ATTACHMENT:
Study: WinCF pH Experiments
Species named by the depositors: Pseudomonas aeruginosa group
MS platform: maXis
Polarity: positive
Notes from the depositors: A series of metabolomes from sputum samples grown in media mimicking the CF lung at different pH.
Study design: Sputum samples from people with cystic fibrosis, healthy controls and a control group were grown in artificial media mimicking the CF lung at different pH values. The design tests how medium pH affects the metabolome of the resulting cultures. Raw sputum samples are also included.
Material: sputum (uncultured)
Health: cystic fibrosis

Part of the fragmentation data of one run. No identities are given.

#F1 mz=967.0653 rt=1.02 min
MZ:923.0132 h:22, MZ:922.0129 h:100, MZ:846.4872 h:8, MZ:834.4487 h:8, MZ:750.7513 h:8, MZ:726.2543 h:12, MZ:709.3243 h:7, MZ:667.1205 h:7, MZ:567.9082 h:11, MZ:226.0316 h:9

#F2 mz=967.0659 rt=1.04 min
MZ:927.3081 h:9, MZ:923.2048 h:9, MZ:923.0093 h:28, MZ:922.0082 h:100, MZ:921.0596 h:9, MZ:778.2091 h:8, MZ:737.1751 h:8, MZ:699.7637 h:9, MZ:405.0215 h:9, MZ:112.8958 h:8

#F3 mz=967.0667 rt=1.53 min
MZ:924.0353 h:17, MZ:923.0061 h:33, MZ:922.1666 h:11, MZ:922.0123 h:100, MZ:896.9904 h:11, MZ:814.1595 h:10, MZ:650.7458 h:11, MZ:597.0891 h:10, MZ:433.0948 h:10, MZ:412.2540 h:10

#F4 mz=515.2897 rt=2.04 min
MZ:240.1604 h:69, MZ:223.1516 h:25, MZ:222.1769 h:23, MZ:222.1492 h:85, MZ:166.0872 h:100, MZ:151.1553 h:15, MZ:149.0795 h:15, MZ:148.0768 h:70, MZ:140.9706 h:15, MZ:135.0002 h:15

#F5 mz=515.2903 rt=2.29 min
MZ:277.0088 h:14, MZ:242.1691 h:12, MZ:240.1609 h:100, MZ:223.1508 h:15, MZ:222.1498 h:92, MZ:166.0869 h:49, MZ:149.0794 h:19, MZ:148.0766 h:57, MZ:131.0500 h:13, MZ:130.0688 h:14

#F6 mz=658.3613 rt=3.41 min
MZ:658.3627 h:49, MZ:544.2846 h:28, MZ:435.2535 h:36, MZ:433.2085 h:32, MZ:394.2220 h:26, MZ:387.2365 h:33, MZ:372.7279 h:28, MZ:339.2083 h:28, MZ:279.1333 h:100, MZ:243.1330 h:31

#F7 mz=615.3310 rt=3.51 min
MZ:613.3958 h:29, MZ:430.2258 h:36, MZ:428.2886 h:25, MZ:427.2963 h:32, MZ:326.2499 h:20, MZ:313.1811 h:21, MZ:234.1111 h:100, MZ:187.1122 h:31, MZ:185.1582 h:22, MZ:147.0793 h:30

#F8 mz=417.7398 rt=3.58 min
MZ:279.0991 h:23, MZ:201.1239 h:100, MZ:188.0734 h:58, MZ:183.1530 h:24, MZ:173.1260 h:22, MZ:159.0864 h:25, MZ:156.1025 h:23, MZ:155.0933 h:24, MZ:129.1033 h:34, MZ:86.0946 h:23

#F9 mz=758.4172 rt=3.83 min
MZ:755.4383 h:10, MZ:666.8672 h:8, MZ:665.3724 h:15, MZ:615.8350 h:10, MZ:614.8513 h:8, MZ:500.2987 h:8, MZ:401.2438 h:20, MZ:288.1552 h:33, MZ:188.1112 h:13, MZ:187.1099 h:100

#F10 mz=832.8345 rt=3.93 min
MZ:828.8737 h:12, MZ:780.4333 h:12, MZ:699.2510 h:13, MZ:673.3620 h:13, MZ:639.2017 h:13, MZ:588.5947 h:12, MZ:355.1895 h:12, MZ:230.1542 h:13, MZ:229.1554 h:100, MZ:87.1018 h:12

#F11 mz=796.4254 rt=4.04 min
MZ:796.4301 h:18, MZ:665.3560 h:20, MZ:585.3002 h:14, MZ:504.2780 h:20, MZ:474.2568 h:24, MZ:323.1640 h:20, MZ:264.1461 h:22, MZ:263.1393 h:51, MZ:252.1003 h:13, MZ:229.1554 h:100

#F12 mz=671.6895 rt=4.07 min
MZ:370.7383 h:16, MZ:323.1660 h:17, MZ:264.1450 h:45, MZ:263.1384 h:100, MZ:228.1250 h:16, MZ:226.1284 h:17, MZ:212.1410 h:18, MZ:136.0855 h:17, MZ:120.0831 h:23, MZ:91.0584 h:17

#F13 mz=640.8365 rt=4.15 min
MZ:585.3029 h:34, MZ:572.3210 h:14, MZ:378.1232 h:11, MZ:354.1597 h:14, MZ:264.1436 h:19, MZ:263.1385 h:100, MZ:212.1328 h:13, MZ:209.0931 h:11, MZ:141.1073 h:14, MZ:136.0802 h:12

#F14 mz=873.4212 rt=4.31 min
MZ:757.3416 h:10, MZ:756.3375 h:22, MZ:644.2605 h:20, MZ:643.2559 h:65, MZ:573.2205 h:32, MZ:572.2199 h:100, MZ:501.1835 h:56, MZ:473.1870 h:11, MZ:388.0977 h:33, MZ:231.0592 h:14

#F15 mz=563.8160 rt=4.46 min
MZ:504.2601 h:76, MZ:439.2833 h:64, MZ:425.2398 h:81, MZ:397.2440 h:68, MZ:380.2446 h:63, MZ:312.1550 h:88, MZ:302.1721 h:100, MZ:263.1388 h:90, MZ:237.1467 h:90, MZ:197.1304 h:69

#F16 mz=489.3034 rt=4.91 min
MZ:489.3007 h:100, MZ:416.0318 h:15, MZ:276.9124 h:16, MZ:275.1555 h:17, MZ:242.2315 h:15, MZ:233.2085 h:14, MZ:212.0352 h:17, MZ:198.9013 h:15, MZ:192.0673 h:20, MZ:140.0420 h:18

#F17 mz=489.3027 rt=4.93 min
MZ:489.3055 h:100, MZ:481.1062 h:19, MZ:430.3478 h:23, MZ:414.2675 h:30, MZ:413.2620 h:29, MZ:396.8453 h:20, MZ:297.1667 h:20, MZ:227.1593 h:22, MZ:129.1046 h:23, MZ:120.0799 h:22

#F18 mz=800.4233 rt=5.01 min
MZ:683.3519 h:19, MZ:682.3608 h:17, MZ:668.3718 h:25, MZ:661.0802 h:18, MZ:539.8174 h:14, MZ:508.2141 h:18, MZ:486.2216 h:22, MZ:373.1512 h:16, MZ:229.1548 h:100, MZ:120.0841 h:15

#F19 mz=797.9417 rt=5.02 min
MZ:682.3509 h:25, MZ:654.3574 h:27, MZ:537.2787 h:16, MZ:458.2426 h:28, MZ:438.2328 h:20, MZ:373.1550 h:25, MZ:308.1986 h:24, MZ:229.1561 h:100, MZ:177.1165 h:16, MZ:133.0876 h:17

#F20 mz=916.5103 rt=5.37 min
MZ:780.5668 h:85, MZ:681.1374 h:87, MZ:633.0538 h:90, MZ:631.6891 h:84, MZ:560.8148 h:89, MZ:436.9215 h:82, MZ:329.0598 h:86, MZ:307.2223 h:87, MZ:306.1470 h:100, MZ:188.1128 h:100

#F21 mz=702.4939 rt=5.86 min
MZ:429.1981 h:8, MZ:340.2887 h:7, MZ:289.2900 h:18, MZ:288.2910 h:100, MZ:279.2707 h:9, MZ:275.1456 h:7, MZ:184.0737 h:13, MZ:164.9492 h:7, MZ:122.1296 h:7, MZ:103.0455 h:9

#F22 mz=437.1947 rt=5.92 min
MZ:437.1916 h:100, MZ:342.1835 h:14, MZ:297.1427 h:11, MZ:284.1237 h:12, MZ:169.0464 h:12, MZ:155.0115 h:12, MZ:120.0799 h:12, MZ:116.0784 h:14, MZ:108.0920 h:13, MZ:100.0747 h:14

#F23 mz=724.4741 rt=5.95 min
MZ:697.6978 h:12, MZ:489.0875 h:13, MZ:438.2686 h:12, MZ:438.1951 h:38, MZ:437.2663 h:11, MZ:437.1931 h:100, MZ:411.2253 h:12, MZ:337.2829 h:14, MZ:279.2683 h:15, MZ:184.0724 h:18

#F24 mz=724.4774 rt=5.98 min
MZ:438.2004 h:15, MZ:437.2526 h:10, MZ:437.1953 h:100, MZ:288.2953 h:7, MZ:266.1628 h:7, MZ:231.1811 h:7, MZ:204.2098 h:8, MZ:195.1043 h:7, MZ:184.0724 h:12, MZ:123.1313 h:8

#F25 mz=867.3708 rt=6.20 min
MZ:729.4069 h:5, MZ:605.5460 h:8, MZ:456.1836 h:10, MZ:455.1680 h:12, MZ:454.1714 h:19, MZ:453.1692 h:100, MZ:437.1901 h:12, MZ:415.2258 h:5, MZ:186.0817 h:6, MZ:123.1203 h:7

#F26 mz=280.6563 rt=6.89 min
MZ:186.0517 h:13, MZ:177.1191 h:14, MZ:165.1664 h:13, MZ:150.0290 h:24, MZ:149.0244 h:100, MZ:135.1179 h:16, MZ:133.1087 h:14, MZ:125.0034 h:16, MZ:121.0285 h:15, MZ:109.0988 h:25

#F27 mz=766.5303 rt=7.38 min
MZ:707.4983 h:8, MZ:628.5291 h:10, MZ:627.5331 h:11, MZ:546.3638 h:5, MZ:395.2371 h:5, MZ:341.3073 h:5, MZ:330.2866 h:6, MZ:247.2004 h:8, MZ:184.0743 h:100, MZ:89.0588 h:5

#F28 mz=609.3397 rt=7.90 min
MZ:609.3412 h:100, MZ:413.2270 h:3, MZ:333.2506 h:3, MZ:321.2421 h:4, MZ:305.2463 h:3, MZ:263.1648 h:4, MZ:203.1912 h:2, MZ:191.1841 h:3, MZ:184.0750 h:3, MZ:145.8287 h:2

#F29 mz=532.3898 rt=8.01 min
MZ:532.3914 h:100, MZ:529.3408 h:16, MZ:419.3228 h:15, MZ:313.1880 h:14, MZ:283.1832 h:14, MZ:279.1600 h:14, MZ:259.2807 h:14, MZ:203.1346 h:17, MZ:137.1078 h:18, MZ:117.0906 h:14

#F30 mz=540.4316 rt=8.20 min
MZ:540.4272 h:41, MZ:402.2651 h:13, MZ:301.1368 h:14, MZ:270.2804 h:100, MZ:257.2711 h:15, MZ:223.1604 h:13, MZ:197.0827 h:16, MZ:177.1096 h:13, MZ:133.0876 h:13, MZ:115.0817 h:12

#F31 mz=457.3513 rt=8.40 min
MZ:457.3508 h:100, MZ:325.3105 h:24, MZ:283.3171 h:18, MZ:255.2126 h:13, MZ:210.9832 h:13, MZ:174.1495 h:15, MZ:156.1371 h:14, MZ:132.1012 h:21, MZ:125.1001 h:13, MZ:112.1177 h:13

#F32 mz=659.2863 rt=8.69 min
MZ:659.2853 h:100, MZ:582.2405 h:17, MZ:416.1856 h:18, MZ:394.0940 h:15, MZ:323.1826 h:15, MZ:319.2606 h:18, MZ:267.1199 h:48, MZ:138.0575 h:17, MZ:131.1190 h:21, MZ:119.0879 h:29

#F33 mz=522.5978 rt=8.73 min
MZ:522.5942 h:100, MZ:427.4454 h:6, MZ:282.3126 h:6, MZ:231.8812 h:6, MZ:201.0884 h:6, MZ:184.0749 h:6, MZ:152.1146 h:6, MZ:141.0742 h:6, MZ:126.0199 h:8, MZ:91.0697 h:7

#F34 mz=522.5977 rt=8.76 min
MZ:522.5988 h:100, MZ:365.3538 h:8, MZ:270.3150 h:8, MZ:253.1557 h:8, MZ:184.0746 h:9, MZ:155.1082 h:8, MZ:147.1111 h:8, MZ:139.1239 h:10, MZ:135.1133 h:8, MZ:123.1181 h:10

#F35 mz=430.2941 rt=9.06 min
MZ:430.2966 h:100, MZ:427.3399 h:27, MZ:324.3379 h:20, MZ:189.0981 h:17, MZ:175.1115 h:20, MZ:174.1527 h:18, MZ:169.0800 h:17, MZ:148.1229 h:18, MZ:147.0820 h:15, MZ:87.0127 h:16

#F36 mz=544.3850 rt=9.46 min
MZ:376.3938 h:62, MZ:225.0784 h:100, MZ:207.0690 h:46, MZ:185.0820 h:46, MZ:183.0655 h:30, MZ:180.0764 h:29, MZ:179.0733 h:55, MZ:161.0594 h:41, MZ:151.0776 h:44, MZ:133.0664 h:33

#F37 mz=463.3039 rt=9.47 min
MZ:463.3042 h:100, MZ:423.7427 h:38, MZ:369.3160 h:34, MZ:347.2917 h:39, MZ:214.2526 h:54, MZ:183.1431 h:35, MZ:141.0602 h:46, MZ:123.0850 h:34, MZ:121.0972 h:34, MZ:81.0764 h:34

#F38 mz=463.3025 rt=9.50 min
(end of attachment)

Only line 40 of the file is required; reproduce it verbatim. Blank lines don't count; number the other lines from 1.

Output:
#F16 mz=489.3034 rt=4.91 min